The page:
The first Mesoamerican civilization. Between ca. 1200 and 400 B.C.E., the Olmec people of central Mexico created a vibrant civilization that included intensive agriculture, wide-ranging trade, ceremonial centers, and monumental construction.
a people who invaded central Mexico and were ruled by a military class; had a capital city of Tula; influenced the Maya; introduced the working of gold and silver; spread the worship of their god Quetzalcoatl; destroyed in the CE 1100s
a member of an American Indian people of Yucatan and Belize and Guatemala who had a culture (which reached its peak between AD 300 and 900) characterized by outstanding architecture and pottery and astronomy
group from the north that invaded central Mexico; were first wandering warriors; built their capital city at Tenochtitlan; increased their power until they dominated central Mexico; built causeways, pyramids, marketplaces, and palaces; adopted many customs from other cultures; used chinamapas for farming; militaristic society; known for human sacrifice and dedication to the sun god; ended when conquered by Spanish explorers in the 1500s
a member of the small group of Quechuan people living in the Cuzco valley in Peru who established hegemony over their neighbors to create the great Inca empire that lasted from about 1100 until the Spanish conquest in the early 1530s
First major urban civilization in South America. Capital is de Huantar, was located in the Andes Mountains of Peru. Has 2 distinct ecological zones, the Peruvian Costal Plain and the Andean Foothills.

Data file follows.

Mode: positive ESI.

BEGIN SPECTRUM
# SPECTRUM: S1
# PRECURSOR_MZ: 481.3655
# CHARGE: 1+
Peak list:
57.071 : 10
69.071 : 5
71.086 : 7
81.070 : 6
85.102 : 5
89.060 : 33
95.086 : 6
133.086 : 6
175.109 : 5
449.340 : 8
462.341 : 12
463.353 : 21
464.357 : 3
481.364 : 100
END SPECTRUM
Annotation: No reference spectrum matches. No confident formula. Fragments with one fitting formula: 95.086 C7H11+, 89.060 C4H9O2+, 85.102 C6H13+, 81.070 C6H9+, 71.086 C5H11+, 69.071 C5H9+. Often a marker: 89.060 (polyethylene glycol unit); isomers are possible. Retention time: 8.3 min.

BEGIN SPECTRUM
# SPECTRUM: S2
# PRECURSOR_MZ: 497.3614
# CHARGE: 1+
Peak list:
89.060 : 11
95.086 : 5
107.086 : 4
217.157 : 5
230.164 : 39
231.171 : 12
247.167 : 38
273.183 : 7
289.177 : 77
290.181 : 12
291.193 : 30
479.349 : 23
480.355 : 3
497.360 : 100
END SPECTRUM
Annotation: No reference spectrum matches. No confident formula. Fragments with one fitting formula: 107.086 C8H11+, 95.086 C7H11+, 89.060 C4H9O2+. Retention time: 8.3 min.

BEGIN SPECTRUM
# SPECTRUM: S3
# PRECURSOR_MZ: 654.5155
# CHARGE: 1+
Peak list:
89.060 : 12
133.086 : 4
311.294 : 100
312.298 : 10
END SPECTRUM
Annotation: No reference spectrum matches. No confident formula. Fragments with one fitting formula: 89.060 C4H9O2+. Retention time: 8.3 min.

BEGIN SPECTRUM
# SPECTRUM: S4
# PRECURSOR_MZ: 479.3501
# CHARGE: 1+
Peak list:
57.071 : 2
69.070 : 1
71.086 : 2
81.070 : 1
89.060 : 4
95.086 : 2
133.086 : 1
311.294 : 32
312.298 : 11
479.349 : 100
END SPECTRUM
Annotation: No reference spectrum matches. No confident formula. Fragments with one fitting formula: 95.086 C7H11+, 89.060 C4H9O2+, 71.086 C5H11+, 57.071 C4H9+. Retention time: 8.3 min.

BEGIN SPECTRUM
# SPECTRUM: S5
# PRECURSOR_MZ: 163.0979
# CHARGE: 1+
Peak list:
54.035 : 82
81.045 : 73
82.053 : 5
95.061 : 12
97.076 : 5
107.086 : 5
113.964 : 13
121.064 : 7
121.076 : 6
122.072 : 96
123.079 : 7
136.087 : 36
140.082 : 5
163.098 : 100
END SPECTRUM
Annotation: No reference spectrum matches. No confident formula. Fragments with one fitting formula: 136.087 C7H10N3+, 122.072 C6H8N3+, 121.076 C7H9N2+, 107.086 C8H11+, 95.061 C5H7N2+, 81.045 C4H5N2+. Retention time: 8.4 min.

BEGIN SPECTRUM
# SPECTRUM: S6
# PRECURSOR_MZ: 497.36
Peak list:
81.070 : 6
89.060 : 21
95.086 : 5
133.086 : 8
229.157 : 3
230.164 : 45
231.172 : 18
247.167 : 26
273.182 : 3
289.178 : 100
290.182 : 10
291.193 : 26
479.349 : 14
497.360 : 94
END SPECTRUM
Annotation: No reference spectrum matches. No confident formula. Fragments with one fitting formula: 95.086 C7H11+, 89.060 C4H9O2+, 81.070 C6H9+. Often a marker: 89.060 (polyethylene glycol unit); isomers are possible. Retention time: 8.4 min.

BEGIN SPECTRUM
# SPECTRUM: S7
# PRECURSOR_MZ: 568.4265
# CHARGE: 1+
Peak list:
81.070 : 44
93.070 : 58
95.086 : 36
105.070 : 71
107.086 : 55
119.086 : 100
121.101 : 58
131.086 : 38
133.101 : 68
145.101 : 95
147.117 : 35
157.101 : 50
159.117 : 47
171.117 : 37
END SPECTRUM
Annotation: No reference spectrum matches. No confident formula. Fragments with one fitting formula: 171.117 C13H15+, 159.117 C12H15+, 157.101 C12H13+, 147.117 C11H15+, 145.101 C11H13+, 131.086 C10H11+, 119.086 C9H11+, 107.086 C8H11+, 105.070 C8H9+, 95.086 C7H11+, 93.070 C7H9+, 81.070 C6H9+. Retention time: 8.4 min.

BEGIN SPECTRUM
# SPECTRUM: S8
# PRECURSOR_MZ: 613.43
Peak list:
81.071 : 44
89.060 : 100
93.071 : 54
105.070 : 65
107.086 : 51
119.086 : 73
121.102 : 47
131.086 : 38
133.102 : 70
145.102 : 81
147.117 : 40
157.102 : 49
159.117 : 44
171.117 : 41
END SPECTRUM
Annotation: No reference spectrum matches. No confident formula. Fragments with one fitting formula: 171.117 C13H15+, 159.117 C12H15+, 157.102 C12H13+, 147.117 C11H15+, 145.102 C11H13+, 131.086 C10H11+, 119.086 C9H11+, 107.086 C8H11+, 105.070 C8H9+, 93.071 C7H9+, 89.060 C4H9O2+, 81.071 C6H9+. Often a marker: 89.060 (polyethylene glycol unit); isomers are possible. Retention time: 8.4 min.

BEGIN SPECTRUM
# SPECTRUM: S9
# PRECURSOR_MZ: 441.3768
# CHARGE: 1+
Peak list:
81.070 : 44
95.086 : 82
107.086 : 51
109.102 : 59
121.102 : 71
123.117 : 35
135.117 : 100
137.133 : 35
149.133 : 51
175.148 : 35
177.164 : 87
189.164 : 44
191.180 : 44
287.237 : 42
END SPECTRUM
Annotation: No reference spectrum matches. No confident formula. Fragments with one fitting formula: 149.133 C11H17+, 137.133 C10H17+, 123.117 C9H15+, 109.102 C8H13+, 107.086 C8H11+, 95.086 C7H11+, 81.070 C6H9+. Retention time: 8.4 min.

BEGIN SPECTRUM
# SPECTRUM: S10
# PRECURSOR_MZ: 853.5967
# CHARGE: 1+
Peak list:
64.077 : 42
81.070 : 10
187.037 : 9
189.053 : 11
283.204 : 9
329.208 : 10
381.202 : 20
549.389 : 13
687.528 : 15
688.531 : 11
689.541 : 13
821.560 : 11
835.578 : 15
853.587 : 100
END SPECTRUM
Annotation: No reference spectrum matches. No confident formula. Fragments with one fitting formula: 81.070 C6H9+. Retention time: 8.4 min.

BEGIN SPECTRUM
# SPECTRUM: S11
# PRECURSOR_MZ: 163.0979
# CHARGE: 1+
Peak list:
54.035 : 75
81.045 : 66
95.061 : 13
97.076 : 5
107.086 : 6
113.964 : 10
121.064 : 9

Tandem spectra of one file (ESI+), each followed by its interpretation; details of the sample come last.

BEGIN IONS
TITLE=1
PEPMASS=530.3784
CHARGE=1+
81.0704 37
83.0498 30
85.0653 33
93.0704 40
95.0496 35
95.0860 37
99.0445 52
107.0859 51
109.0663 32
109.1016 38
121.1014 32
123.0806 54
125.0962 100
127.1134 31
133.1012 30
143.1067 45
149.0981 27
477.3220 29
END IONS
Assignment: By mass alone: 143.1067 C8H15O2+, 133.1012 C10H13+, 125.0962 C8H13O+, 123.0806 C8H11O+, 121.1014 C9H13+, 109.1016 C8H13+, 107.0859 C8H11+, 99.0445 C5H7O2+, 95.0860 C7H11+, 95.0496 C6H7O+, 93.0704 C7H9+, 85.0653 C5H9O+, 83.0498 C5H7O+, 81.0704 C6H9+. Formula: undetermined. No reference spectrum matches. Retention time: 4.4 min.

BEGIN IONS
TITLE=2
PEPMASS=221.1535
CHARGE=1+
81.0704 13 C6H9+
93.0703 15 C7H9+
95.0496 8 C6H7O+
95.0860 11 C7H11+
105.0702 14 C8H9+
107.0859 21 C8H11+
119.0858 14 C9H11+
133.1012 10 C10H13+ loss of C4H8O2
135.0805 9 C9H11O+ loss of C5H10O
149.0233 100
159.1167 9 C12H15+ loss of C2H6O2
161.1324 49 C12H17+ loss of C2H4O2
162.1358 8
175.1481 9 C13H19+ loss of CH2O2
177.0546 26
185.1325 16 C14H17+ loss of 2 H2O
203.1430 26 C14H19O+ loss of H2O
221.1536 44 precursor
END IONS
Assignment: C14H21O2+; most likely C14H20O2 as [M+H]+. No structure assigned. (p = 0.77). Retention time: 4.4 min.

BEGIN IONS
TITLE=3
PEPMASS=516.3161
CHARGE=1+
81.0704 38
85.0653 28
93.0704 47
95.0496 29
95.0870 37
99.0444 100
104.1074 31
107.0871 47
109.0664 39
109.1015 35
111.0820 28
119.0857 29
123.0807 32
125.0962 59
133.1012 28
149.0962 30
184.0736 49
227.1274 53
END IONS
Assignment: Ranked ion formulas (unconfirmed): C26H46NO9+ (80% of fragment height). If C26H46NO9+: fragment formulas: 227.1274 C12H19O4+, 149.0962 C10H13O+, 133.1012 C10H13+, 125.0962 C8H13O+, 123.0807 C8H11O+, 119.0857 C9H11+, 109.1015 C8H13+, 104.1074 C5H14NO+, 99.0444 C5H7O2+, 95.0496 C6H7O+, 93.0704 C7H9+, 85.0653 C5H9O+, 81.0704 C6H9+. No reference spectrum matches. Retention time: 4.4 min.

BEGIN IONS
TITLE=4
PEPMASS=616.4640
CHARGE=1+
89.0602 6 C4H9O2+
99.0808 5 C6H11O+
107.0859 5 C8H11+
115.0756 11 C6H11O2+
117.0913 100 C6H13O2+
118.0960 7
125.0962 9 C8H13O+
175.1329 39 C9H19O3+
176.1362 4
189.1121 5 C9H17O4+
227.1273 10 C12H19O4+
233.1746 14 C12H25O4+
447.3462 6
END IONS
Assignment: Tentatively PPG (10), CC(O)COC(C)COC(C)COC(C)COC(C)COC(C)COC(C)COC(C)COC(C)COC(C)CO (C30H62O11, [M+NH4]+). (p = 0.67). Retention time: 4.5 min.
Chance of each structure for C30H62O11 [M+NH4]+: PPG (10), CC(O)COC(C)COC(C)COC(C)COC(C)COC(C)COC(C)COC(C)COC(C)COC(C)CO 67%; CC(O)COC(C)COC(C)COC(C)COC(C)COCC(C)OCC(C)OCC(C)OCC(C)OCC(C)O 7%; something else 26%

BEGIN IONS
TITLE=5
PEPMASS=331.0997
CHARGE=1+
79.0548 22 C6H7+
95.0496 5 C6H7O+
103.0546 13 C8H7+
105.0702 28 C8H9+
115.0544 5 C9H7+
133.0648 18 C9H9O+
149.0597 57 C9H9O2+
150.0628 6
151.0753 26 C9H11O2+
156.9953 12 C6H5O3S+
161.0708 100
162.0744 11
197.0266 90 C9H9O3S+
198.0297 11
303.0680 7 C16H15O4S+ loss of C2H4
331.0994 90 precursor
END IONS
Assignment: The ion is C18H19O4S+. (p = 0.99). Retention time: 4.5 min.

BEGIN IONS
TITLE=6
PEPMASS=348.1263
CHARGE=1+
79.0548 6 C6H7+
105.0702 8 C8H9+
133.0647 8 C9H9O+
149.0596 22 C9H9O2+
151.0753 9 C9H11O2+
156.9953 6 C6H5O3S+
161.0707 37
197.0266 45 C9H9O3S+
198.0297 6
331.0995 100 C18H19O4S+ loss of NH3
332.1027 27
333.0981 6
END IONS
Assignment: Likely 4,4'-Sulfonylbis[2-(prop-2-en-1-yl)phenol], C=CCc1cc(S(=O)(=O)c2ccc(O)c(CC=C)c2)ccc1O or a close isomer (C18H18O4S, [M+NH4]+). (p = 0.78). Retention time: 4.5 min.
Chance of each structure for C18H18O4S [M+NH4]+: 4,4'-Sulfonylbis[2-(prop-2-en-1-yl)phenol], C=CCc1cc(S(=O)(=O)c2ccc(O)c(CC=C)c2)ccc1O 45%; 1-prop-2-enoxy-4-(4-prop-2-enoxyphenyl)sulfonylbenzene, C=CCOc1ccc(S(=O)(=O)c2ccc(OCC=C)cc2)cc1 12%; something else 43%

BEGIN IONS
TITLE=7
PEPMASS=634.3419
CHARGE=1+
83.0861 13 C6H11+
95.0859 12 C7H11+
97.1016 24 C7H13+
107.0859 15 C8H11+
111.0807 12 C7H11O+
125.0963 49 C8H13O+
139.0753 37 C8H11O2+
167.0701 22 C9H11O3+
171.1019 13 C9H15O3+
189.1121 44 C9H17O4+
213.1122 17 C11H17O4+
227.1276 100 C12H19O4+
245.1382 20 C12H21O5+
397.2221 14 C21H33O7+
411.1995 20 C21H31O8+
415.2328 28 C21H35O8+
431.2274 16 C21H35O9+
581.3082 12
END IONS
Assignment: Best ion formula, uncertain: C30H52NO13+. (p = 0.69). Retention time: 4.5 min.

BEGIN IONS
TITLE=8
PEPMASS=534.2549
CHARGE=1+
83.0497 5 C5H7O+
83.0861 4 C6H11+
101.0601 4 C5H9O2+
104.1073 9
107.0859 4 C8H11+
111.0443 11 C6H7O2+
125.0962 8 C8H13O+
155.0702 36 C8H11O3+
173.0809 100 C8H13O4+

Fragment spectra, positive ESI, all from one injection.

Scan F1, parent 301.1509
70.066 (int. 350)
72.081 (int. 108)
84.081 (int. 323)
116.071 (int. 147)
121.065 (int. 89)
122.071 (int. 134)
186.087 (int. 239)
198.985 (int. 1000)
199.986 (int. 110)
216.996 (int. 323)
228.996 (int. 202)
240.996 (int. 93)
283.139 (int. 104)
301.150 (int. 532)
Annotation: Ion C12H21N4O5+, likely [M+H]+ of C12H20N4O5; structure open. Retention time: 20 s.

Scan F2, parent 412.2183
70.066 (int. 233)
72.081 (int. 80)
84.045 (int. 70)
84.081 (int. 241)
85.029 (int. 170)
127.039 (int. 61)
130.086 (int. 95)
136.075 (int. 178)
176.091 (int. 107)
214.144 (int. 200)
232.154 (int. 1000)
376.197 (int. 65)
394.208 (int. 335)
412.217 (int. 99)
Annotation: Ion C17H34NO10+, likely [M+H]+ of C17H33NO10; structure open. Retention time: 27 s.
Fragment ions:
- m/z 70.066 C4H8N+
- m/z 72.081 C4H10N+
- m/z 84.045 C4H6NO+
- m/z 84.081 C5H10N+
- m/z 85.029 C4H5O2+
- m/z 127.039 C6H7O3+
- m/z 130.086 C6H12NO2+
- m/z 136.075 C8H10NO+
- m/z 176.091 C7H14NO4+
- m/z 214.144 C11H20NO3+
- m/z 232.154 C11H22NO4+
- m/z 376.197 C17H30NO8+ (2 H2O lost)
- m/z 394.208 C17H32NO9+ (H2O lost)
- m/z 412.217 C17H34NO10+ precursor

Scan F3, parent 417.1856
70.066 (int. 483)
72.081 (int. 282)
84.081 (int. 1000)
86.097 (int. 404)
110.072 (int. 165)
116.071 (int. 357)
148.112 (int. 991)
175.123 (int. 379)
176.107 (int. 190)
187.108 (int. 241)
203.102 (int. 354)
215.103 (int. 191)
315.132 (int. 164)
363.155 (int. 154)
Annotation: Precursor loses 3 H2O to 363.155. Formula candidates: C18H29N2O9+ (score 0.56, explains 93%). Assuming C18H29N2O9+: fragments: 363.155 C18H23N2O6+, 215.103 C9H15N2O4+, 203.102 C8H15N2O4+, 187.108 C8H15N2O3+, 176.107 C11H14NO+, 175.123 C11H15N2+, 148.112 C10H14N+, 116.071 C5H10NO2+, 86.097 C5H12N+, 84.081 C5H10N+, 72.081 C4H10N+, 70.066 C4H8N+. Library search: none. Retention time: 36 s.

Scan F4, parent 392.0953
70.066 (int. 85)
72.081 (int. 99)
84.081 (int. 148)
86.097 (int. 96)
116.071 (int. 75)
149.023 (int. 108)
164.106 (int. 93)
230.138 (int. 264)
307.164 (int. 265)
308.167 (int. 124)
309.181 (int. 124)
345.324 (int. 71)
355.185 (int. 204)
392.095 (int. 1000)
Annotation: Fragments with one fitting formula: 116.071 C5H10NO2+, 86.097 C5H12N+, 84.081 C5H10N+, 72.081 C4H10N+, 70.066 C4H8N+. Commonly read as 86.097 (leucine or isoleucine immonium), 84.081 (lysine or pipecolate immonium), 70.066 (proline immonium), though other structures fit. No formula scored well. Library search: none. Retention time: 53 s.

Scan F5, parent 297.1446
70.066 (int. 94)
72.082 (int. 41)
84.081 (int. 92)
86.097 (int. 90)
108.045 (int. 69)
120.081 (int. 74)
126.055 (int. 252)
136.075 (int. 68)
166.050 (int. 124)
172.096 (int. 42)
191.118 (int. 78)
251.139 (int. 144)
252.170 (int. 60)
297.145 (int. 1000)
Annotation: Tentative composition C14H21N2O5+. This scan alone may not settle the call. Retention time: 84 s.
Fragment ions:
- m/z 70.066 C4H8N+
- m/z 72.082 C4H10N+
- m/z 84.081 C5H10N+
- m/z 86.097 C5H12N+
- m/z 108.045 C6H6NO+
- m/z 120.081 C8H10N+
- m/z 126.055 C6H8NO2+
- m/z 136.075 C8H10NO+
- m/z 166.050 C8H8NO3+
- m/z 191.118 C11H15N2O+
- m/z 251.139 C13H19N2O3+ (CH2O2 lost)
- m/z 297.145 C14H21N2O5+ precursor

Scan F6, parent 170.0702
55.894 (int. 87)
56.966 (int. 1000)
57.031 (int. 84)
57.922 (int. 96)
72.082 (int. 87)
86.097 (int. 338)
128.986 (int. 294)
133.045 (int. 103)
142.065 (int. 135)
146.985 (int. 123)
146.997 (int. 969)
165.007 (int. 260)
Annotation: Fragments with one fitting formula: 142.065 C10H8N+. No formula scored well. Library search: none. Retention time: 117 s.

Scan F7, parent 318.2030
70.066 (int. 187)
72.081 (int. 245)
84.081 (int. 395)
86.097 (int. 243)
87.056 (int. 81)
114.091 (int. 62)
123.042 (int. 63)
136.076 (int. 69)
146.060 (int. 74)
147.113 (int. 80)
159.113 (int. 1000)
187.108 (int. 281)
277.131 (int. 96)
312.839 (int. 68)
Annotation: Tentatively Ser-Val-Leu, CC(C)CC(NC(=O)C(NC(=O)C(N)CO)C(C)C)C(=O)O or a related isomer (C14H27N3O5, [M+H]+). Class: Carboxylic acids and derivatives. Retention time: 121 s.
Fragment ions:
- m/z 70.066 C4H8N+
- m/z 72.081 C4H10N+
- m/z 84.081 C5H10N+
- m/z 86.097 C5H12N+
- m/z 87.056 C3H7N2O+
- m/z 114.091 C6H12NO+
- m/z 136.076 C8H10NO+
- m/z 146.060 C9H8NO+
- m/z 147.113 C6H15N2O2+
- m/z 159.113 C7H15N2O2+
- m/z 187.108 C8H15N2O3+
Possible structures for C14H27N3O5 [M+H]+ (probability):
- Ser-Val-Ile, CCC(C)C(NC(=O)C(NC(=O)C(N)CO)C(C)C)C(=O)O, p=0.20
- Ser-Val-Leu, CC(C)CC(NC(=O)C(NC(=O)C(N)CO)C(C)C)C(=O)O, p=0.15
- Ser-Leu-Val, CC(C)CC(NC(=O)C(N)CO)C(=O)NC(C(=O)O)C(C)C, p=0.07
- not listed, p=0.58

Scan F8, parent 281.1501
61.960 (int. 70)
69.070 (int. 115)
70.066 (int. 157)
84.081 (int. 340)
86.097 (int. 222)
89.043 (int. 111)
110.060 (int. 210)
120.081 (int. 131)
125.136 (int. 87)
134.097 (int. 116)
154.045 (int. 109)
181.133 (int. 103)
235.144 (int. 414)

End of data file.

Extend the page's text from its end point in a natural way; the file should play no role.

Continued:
Civilization of north coast of Peru (200-700 C.E.). An important Andean civilization that built extensive irrigation networks as well as impressive urban centers dominated by brick temples.
Greek culture spread across western Asia and northeastern Africa after the conquests of Alexander the Great. The period ended with the fall of the last major Hellenistic kingdom to Rome, but Greek cultural influence persisted until spread of islam.
a republic in southeastern Europe on the southern part of the Balkan peninsula
an ancient Greek city famous for military power
the capital and largest city of Greece
Member of a group who settled on the greek mainland around 2000 B.C.
the ancient kingdom of Philip II and Alexander the Great in the southeastern Balkans that is now divided among modern Macedonia and Greece and Bulgaria
Alexander the Great
son of Philip II; received military training in Macedonian army and was a student of Aristotle; great leader; conquered much land in Asia Minor, Syria, Egypt, and Mesopotamia; goal was to conquer the known world
the former center of the both the ancient Roman Republic and the Roman empire;capital of present-day Italy
a monotheistic system of beliefs and practices based on the Old Testament and the teachings of Jesus as embodied in the New Testament and emphasizing the role of Jesus as savior